When people hear “user experience strategy”, or UX strategy, the first thing that comes to mind is website design. True enough, the UX approach does include creating eye-catching and memorable visual experiences for customers, but it’s not what it’s all about. At its core is creating a roadmap that most effectively guides customers throughout their journey in a way that benefits both the business and the market.
UX Strategy is defining how you want to work as an organization, pinpointing challenges you may face along the way, and even finding ways to overcome them before they happen. It provides a solid initiative and measure of success for brands by applying best UX practices and providing a means for integrating design with your business objectives.
Understanding the difference between Strategy and Design
Before diving deeper into strategy, one thing we should look at in order to understand this system better is to determine the differences between UX strategy, UX design, and UX planning.
The primary difference between strategy and day-to-day UX design is its focus. Rather than being concerned with individual design decisions, UX strategy as a whole is an umbrella process that centers itself on understanding how the outcome should be built so that it delivers its goal successfully, while design and planning are elements that fall under strategy development. So instead of considering what webform a successful experience will include (the solution), the strategy is considering why we believe it will be successful (the reason). Exploring the a) experience and b) ways to achieve it helps business owners better address the customer needs.
Components of a successful UX strategy
Just like how an effective team is made up of different members working towards a goal, a successful UX strategy consists of 4 main components that work together by aligning customer needs and expectations with the overall business objective.
1. Business Strategy
This is the part of your UX strategy that considers the business’ strategic objectives.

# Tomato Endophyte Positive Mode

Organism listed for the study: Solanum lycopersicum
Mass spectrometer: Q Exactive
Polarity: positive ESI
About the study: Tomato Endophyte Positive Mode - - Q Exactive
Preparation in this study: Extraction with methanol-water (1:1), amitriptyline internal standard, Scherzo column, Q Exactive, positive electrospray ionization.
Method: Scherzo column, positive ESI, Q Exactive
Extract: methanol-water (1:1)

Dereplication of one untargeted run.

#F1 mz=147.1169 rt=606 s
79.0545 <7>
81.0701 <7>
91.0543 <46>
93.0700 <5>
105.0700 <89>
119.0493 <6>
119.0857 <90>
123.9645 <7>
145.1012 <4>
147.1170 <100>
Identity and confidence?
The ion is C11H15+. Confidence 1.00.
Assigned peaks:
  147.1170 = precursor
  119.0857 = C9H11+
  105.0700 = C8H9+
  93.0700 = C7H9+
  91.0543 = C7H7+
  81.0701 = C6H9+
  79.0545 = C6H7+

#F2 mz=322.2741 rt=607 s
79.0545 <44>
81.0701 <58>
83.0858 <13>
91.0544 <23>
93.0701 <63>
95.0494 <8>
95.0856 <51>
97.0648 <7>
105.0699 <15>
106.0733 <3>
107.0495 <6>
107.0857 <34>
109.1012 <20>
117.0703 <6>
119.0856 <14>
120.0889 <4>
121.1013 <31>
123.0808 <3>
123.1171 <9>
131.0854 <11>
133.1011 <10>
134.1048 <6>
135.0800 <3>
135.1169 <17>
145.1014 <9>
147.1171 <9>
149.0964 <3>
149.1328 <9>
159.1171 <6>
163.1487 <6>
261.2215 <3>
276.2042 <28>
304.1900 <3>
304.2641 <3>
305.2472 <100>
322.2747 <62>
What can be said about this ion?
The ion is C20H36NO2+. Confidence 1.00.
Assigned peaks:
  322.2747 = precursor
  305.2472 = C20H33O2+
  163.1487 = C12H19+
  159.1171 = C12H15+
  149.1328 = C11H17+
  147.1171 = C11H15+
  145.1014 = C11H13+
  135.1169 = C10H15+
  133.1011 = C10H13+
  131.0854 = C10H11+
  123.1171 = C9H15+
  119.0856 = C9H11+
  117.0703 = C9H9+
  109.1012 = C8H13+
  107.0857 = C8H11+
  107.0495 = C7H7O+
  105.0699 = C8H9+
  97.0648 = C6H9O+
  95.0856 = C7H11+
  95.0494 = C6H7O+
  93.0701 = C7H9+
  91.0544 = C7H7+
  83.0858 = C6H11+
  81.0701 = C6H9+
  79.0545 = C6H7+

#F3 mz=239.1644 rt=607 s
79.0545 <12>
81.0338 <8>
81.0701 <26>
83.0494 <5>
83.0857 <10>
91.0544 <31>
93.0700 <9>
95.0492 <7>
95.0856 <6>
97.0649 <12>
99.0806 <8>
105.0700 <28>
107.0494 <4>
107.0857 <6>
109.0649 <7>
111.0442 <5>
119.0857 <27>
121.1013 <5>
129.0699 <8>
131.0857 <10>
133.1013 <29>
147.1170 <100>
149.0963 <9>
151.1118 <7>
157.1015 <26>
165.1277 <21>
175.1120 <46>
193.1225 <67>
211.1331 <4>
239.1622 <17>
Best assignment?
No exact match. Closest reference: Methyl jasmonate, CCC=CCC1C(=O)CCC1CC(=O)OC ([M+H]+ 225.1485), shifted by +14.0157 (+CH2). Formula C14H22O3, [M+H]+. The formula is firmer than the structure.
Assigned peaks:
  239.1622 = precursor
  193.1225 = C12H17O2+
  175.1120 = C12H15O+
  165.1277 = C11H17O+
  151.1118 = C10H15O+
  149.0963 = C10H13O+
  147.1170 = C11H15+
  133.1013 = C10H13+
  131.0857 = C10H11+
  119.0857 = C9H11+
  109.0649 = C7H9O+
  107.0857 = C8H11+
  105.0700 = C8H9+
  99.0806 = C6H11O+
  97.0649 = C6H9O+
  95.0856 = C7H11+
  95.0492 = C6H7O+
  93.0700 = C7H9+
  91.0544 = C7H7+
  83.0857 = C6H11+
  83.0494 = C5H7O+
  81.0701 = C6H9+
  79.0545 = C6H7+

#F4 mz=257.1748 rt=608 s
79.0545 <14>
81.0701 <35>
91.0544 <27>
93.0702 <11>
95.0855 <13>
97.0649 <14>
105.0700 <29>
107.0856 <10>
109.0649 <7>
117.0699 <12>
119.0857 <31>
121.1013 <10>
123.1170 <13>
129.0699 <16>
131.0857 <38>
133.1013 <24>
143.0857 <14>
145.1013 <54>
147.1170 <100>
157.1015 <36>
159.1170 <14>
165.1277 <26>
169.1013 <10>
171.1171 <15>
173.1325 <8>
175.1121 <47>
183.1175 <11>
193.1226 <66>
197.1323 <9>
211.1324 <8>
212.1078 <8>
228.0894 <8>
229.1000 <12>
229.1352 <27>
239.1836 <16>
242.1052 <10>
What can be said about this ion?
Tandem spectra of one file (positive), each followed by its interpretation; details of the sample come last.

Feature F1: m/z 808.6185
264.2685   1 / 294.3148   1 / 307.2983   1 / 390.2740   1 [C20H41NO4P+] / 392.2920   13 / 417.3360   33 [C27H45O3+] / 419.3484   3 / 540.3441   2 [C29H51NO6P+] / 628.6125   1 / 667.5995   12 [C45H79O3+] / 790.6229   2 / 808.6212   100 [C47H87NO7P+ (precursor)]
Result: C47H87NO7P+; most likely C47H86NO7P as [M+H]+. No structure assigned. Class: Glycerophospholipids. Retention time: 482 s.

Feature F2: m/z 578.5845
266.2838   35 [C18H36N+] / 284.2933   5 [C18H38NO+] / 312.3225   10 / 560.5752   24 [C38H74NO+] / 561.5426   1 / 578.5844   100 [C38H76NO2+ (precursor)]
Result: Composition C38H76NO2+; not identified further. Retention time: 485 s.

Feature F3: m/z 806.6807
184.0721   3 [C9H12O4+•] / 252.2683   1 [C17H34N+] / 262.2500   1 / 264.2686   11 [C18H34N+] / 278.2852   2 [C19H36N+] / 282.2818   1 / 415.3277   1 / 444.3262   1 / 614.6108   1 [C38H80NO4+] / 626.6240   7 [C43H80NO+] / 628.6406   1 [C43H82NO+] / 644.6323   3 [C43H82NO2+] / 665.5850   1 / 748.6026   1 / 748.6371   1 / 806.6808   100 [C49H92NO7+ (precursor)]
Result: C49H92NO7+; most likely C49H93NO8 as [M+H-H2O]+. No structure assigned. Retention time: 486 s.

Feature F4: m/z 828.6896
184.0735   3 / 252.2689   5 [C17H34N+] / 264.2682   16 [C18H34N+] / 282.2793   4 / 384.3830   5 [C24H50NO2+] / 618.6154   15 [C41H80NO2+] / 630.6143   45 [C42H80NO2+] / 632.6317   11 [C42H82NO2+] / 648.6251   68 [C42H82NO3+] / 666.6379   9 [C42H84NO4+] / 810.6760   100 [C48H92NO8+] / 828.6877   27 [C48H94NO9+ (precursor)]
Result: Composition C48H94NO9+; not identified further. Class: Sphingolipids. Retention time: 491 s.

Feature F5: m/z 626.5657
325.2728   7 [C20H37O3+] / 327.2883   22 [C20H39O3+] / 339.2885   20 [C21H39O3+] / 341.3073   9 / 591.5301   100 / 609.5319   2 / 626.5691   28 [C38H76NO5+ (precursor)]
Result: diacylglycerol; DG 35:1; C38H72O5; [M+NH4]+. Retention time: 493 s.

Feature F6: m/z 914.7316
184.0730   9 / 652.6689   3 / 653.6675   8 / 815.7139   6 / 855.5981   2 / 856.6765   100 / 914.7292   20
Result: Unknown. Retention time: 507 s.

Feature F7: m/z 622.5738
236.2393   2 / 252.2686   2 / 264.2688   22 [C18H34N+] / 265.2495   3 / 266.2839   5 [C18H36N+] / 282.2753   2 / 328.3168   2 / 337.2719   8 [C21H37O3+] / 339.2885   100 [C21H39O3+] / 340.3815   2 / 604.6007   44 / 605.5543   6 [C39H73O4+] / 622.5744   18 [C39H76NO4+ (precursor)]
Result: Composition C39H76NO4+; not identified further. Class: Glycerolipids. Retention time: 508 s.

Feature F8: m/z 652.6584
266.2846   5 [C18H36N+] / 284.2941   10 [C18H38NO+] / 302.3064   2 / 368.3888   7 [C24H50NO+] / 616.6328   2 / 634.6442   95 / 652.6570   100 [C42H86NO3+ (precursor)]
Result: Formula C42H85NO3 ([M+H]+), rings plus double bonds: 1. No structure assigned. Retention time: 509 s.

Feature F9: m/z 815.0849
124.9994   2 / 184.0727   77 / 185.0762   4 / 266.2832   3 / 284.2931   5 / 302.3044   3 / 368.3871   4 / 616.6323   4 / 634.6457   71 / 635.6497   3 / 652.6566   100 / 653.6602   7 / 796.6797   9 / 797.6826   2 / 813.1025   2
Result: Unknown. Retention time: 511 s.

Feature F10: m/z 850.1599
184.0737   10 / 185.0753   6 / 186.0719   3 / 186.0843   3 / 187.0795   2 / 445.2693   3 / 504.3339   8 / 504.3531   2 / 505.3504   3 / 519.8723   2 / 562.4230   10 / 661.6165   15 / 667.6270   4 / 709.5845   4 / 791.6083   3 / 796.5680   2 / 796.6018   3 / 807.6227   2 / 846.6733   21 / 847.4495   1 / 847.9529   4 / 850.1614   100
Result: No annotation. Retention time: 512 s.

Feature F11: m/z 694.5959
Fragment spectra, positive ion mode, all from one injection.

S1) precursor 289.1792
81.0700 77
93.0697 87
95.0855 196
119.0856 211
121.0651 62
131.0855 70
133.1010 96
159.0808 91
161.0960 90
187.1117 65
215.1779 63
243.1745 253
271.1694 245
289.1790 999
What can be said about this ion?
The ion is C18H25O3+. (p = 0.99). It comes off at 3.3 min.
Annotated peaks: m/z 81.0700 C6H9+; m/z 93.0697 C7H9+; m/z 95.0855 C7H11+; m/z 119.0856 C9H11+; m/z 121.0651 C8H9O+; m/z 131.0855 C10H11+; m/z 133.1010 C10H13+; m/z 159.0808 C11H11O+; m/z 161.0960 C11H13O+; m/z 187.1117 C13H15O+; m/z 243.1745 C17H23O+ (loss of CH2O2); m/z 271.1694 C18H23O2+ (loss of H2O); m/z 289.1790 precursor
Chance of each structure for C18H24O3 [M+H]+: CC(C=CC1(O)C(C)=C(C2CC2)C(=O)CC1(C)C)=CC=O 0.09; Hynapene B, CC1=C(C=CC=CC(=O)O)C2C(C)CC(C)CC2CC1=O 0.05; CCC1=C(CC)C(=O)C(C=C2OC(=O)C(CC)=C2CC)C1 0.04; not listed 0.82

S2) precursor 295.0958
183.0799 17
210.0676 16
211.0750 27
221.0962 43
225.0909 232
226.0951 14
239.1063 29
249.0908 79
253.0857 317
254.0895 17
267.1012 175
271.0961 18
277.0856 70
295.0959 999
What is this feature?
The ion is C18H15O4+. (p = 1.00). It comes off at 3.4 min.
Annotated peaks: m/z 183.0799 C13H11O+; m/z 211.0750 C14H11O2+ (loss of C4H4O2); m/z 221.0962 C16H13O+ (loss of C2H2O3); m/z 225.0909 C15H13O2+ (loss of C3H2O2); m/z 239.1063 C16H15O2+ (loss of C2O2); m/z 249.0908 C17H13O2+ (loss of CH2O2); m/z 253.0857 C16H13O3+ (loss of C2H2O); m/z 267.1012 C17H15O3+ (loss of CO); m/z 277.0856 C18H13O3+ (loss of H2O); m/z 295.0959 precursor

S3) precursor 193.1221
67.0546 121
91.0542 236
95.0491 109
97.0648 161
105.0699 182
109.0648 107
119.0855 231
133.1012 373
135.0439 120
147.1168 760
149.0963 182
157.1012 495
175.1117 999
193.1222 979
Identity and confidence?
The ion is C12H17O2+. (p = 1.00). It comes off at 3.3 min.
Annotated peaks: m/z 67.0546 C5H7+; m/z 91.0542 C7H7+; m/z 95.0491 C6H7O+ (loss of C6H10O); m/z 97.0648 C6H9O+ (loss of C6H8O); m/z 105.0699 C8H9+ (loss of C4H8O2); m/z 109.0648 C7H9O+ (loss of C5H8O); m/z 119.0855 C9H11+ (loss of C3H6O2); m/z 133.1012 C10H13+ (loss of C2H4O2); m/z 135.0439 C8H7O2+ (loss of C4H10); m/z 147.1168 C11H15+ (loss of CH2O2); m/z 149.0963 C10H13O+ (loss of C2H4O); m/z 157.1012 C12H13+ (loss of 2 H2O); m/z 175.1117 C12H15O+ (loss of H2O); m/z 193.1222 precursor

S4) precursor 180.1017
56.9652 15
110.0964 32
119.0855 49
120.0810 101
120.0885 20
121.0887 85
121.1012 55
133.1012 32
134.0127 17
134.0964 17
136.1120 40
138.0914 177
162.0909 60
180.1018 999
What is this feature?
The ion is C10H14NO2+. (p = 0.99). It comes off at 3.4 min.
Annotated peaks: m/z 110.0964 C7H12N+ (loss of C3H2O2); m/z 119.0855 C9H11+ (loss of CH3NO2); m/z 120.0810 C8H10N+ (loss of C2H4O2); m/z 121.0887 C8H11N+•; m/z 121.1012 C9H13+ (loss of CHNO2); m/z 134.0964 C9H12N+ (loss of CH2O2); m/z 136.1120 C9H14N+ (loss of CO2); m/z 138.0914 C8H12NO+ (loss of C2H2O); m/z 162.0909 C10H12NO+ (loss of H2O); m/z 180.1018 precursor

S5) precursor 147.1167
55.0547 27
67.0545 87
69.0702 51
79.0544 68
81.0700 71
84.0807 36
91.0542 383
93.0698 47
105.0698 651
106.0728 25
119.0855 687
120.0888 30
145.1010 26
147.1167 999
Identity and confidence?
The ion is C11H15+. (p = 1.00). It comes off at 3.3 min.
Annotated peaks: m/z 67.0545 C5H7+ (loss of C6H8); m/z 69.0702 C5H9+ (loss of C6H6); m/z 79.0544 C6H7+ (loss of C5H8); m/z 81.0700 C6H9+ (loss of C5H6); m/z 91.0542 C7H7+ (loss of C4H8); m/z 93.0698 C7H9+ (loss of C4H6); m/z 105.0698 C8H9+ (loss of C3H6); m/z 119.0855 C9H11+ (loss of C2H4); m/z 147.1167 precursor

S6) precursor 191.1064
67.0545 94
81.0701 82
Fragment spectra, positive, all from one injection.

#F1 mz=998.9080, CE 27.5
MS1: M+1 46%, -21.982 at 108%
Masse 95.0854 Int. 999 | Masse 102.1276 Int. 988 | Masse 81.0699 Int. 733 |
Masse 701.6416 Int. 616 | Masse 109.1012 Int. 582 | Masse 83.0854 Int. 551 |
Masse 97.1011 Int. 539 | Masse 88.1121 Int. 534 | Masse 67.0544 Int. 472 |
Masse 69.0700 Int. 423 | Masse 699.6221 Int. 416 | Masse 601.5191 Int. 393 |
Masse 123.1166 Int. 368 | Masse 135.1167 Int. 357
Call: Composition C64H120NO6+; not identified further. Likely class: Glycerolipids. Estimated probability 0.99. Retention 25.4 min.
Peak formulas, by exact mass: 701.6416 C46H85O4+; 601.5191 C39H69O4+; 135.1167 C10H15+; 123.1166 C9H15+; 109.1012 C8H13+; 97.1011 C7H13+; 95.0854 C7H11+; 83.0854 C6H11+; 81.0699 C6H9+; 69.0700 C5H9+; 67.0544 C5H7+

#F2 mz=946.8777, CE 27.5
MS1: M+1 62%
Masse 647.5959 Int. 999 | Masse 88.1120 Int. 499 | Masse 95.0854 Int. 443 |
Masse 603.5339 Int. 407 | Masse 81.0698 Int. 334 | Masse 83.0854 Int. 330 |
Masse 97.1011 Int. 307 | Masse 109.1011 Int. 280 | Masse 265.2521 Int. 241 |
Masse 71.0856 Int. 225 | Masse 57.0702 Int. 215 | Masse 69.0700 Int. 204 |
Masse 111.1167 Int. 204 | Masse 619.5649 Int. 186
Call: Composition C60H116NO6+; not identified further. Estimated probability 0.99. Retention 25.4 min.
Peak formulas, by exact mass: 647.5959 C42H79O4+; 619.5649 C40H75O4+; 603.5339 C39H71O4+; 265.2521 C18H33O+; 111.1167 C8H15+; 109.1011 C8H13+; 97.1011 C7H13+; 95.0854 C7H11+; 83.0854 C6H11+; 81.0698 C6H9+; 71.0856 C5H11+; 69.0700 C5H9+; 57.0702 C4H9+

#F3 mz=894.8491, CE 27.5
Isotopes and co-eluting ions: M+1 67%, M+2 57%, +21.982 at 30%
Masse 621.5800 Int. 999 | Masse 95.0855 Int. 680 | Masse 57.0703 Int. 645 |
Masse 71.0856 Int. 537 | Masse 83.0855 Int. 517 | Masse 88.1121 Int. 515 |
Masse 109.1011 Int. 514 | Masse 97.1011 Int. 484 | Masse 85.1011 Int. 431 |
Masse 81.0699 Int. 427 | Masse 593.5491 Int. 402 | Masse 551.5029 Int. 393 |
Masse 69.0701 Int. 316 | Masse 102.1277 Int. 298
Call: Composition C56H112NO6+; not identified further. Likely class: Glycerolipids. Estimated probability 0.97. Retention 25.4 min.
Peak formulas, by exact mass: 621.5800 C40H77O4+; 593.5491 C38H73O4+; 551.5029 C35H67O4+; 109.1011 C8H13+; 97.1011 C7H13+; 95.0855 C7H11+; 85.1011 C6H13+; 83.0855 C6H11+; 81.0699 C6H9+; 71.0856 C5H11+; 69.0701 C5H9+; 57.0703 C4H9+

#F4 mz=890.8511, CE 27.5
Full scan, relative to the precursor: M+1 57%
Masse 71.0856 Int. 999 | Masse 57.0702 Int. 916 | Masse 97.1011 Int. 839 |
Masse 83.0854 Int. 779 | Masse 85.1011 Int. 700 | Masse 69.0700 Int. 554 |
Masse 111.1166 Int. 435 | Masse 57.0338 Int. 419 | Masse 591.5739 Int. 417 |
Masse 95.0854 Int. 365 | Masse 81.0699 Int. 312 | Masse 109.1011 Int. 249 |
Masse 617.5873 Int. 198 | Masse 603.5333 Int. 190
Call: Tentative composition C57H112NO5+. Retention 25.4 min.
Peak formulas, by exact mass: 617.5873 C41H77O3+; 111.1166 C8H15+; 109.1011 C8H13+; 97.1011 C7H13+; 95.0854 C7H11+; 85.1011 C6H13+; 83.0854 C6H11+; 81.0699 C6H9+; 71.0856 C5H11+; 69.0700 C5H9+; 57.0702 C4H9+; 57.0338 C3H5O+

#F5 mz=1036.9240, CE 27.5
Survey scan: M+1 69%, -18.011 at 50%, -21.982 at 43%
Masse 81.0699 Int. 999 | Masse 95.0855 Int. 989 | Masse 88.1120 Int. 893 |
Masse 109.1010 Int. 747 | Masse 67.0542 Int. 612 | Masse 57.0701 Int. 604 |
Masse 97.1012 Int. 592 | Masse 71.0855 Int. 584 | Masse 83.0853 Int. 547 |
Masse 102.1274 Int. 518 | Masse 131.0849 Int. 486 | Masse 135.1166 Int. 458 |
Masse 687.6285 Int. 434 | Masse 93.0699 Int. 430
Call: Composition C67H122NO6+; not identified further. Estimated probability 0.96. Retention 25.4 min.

Business goals, vision, mission, and values are all areas for consideration when it comes to this component. In short, it’s taking into account the brand’s identity and objectives in order to create a holistic approach for how to market the business to customers.
The ways in which these will be realized is by identifying opportunities and working together with the internal team to create high-level ideas that will set how the company is perceived (for example, “we should focus on simplicity”).
2. User Experience
This is the part of your UX strategy that considers user feedback and overall experience.
While business strategy gives you a sense of how to reach your brand goals, user experience, on the other hand, helps you determine key features that are critical to your product’s success. This is accomplished when the product interface allows its users to easily accomplish what they want to do as smoothly as possible.
This component also emphasizes how important it is to have a solid team ready to invest time in looking into each aspect of the experience to make sure everything is running fluidly. After all, weaving through all user touchpoints both online and offline to ensure an effortless experience, is not a walk in the park.
3. Visual Design
This is the part of your UX strategy that considers creating memorable, immersive, engaging visual experiences.
By putting together insights from a brand’s identity and user experience goals, you can then work on putting together an effective visual design that reflects both brand identity and UX goals to successfully target your market, as a response.
The overall design determines which brand attributes are important to convey and how your product will be perceived to provide users with the best experience. During the visual design process, information about aesthetics — such as colors, fonts, or materials, functional elements like a button’s shape or size, and behavioral elements — come into focus.
4. Data and Analytics
This is the part of your UX strategy that provides information about user experience and behavior patterns.
Experience-based decision-making (both quantitative and qualitative) is a common mindset for business owners and customers, making data and analytics an important pillar of UX strategy. User age, location, interests, and even the way they use your app or website are just some deciding factors used to constantly evolve the experience.
Diving deep into analytics also gives businesses actionable insights to increase product purchases or brand performance, either by supplementing current methods or addressing pain points to further support meeting the overall strategic goal.
Now that you’re more familiar with the 4 components that make up an effective UX strategy, it will be much easier to see how they all compliment each other to create a comprehensive strategy and a powerful framework that’s based on creativity and analytics. Embracing these aspects as one holistic approach will likely yield better designs while also benefiting your business objectives of attracting more users or upgrading existing ones with new features.
This said, how is your company approaching its UX Strategy? Are you utilizing all 4 components or just sticking to optimizing a couple of pillars?
If you need more information on how UX strategy and planning can help your business, contact Moxie Labs for a consultation today!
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